Branagh creates fond postcard from Belfast

https://cpa.ds.npr.org/kunr/audio/2021/11/MM_111921_Belfast_online_ng.mp3


Like many directors before him, Kenneth Branagh mines his childhood to make a sweet film out of a difficult era. Branagh follows a path traveled by Franco Zeffirelli in Tea With Mussolini or John Boorman for Hope and Glory as a young boy navigates the troubled waters of battling sides. For his movie Belfast, Branagh features “The Troubles” of 1969, a time of civil unrest between Irish Catholics and protestants that included riots, bombings, and the attitude “if you’re not for me, then you’re against me.”

But Branagh’s family tried to avoid that approach and wanted a community that welcomed everyone. Their spirit of warmth and love permeates the film with huge doses of nostalgia, tempered by struggles ranging from financial woes to full-out violence. While no one in the family wanted hard times, everyone got through them with a sense of hope rather than resignation.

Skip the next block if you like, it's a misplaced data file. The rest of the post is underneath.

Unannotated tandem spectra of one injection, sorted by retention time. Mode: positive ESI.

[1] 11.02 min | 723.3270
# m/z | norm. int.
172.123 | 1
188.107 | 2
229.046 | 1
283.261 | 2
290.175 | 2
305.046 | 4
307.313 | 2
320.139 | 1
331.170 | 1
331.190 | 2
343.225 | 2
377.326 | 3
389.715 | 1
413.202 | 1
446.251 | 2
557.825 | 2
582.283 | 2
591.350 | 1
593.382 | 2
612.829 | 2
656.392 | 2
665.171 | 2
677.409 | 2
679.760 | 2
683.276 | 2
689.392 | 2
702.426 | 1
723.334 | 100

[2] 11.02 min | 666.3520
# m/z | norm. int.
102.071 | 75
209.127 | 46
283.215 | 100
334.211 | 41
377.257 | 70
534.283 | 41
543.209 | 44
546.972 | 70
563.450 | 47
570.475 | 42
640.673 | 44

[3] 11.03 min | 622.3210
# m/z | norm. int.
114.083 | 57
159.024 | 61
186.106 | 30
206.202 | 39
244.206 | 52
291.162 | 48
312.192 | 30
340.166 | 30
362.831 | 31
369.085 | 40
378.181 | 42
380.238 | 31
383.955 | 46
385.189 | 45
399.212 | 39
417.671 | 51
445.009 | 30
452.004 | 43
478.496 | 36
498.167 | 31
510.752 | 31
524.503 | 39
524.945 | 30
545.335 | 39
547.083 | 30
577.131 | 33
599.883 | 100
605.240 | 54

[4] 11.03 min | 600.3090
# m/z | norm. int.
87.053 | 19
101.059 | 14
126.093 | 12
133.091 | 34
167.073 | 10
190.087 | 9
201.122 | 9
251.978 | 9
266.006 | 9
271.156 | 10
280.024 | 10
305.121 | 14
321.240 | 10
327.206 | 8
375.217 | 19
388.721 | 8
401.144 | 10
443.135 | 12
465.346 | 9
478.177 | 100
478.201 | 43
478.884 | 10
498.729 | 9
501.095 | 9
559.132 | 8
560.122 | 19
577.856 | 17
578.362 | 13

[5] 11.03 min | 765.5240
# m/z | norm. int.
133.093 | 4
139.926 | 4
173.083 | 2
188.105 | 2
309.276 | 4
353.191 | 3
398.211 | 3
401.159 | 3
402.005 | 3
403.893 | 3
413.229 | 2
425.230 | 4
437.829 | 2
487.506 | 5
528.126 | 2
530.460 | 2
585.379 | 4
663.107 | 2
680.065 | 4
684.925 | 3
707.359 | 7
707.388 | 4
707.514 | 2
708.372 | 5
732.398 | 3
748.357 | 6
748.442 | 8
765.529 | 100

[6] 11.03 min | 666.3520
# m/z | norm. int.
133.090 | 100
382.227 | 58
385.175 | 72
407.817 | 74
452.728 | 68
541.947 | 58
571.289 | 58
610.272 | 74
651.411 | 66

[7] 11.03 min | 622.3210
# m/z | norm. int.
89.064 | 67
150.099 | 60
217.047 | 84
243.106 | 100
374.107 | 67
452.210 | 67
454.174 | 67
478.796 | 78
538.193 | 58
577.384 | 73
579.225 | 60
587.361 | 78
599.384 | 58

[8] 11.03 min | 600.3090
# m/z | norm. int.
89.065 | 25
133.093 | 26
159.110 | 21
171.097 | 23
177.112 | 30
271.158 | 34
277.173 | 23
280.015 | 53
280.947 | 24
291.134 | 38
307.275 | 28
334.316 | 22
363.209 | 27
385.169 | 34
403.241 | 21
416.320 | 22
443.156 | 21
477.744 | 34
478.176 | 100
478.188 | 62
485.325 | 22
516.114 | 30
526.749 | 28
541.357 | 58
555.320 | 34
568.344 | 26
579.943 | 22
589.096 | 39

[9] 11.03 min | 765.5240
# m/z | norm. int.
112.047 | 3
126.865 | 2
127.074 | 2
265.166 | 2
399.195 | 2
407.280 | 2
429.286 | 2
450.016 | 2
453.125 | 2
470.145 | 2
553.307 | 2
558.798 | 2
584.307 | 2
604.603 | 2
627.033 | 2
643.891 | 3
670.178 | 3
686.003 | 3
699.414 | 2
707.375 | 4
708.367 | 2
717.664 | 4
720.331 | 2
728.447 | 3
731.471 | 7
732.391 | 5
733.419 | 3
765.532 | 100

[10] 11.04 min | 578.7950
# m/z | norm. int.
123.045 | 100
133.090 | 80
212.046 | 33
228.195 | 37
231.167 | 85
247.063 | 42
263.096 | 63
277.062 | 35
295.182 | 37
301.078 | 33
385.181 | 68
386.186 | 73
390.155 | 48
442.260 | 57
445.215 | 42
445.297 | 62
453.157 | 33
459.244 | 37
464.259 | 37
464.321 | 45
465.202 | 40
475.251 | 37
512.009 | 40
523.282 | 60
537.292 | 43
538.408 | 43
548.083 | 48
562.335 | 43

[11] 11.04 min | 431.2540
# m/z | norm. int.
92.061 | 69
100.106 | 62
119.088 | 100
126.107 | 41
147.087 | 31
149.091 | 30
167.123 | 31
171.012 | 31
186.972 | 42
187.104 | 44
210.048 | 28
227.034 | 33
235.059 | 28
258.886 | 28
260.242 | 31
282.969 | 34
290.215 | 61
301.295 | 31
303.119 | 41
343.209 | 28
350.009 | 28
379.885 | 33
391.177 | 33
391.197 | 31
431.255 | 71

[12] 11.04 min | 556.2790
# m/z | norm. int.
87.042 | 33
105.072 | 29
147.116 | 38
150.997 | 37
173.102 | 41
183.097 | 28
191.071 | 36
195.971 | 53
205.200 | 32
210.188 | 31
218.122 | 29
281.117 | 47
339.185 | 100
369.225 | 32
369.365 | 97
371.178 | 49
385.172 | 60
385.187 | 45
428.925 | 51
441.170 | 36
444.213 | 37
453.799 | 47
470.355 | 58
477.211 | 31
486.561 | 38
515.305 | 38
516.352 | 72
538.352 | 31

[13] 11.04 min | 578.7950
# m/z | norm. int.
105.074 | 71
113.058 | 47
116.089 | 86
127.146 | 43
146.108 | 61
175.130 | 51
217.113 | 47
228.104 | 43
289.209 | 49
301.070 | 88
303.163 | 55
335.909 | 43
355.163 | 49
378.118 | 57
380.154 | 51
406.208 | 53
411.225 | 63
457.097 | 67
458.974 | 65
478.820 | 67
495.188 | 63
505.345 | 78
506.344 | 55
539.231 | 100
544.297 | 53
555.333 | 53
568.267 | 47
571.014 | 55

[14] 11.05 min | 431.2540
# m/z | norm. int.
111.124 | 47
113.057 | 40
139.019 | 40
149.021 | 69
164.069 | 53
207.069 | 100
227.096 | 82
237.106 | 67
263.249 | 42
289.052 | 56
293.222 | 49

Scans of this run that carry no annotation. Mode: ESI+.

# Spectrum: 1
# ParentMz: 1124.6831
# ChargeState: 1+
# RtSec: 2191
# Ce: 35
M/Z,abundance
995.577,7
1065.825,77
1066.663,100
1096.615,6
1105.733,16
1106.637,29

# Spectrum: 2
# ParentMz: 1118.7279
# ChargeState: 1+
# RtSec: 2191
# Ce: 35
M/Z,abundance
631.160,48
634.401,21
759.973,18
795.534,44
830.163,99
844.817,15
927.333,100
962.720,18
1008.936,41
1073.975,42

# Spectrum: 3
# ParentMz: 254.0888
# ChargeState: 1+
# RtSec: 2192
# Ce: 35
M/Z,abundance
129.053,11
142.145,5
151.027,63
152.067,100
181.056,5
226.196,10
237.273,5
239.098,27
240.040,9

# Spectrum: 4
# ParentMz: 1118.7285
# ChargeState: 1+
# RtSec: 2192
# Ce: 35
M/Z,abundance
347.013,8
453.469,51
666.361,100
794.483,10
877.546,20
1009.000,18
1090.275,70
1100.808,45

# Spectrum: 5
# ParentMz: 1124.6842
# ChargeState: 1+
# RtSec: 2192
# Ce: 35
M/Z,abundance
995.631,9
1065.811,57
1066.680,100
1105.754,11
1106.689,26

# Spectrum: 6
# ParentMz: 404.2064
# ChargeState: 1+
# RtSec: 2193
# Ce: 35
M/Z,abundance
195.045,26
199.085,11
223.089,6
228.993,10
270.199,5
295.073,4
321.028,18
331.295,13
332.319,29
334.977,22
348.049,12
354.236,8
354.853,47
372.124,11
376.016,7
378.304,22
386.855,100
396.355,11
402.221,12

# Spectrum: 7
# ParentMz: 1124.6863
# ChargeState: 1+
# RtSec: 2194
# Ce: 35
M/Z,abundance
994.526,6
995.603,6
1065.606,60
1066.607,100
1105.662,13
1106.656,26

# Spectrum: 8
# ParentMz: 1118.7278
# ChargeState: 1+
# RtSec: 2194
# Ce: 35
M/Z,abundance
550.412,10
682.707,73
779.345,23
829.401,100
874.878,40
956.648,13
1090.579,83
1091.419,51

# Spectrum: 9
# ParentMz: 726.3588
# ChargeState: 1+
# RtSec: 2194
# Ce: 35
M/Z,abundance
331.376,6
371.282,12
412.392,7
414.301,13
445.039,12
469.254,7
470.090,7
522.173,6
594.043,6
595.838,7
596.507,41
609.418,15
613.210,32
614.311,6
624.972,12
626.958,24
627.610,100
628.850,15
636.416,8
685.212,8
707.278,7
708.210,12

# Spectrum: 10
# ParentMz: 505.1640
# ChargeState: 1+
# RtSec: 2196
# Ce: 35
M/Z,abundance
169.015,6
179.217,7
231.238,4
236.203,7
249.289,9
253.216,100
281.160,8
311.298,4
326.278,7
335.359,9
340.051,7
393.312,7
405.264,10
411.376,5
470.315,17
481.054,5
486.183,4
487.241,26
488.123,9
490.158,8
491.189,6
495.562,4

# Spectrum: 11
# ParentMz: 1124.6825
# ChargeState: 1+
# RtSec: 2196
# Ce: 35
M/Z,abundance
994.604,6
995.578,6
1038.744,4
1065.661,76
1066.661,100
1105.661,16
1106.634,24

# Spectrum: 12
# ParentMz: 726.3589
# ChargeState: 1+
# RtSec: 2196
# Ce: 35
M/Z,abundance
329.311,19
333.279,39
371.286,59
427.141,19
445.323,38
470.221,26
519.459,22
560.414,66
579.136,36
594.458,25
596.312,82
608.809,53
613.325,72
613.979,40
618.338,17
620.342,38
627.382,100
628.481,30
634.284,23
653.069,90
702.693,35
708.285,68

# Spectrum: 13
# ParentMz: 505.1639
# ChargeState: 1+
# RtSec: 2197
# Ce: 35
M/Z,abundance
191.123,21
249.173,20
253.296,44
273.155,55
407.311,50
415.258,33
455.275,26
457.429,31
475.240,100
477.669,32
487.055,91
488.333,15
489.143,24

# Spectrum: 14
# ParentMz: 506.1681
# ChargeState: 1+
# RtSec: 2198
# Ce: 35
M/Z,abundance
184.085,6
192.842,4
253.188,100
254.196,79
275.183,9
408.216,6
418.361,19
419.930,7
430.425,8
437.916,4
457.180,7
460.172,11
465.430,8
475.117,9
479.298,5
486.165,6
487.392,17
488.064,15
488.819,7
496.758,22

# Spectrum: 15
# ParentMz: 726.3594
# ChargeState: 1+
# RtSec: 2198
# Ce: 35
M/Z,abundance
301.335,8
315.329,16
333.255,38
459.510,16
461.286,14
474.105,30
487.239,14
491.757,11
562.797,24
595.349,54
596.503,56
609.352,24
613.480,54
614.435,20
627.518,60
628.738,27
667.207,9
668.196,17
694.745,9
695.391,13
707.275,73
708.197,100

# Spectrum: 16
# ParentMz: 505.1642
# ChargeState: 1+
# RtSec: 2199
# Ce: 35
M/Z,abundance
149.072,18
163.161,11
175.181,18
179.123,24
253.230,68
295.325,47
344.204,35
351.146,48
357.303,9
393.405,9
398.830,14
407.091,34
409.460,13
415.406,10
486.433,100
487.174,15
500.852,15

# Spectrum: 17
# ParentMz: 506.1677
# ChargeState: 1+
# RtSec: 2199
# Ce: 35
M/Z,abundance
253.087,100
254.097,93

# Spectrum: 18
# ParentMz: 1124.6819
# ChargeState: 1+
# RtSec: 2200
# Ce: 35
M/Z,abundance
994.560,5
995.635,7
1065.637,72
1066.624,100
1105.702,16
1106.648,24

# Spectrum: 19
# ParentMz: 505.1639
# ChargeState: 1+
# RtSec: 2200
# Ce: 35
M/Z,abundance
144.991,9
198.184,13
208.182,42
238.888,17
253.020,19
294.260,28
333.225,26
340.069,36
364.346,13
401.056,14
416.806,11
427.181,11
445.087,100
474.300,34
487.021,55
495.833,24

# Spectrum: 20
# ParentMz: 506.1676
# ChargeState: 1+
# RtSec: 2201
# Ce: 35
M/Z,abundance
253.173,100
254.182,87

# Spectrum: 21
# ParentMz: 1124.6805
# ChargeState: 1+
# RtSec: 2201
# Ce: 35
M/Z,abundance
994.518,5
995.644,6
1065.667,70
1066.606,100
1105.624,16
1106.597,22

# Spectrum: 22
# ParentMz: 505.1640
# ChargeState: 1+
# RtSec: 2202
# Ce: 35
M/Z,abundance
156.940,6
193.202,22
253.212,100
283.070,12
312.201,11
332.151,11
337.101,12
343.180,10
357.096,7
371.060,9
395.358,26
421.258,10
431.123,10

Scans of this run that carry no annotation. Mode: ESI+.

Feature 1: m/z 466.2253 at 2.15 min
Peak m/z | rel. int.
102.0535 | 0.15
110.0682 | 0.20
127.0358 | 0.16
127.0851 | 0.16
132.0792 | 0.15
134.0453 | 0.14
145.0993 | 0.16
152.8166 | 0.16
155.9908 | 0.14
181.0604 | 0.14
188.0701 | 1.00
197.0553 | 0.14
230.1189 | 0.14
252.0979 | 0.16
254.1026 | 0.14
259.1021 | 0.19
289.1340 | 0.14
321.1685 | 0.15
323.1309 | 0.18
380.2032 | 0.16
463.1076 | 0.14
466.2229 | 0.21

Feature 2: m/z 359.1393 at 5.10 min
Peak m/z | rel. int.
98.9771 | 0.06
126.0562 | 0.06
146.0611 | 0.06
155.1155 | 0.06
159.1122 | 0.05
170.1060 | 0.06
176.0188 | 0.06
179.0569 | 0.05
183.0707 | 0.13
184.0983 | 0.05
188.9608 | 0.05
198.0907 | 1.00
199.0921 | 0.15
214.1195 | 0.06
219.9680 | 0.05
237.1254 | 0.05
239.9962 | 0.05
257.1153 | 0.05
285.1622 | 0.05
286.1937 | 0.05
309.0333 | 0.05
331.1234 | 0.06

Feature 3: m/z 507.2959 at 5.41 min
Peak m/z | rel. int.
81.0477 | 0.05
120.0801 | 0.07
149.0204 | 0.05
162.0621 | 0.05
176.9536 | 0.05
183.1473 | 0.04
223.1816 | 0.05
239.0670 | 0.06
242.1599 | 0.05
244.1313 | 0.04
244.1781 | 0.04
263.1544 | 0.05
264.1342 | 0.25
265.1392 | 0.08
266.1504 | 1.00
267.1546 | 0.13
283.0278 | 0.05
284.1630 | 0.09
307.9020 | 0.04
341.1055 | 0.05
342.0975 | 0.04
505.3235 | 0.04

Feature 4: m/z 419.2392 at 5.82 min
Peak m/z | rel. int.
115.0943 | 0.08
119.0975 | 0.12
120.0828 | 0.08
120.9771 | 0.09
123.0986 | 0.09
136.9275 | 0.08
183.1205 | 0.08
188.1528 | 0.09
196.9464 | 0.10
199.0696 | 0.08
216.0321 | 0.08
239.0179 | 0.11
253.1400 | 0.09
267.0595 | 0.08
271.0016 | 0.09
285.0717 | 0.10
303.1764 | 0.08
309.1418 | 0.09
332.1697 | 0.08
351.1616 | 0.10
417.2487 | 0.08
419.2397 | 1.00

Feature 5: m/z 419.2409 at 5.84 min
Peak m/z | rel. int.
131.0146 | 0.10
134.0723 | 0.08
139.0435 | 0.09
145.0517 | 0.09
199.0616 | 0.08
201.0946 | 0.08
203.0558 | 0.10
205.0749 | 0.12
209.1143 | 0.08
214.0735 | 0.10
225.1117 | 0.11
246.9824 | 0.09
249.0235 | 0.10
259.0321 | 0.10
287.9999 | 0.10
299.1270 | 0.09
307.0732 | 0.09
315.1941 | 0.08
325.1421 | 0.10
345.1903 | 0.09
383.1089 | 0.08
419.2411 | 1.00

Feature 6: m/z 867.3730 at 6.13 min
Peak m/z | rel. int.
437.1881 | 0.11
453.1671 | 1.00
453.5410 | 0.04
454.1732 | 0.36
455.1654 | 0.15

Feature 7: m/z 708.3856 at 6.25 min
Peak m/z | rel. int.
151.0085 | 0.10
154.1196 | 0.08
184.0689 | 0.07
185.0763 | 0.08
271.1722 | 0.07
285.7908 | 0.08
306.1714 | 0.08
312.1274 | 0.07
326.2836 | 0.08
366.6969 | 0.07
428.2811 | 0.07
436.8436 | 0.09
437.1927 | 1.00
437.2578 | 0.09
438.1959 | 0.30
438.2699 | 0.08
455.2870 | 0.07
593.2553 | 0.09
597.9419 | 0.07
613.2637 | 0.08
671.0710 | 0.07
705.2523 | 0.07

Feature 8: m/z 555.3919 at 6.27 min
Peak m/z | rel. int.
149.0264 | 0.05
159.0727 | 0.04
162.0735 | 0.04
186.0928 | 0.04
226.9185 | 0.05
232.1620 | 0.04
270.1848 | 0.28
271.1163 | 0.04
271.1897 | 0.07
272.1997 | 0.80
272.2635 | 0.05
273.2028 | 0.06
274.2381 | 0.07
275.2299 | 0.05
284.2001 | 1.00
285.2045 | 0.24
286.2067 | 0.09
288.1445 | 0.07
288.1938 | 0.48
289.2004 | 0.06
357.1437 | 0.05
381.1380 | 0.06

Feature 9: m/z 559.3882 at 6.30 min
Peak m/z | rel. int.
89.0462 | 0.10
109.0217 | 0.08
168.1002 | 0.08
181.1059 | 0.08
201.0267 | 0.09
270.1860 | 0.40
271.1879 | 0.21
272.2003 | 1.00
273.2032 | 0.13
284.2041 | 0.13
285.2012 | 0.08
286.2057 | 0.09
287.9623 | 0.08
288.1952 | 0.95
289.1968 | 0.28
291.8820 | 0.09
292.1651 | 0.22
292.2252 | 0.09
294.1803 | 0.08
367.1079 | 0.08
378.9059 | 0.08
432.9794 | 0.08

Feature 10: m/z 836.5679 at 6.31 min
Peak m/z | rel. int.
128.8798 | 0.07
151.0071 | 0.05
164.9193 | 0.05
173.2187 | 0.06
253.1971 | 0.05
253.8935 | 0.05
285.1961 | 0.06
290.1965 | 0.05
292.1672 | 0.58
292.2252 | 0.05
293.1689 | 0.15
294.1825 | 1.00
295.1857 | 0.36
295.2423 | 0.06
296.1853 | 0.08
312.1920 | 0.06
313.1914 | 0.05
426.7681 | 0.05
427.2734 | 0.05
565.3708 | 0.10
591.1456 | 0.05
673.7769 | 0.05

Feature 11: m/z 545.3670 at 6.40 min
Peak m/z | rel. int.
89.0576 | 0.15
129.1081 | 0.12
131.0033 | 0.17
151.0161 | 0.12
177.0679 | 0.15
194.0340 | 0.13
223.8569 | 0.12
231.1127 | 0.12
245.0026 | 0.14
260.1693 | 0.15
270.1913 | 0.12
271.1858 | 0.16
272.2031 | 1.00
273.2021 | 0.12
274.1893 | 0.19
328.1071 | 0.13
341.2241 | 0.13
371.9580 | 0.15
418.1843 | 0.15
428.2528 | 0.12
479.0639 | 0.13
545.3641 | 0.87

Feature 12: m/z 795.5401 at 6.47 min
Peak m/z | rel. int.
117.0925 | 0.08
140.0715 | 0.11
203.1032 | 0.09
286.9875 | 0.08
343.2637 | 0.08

Branagh enhances this feel-good sensibility with a vibrant soundtrack dominated by Northern Ireland’s Van Morrison, plus other 1960s classics. Additionally, Branagh’s cast steps in with the nuance needed to balance life’s frustrating challenges with the resilient attitudes that keep people moving forward rather than giving up. Young Jude Hill plays Branagh’s alter ego Buddy, a wide-eyed 9-year-old unable to hide emotions. Long-time pros Ciarán Hinds and Judi Dench exude the wisdom of experience as grandparents, while Jamie Dornan and Caitriona Balfe provide visual appeal and a couple of fun musical interludes as Buddy’s loving parents.

With thought and care going into every aspect of his story, Branagh sends viewers a well-crafted postcard of Belfast and his past.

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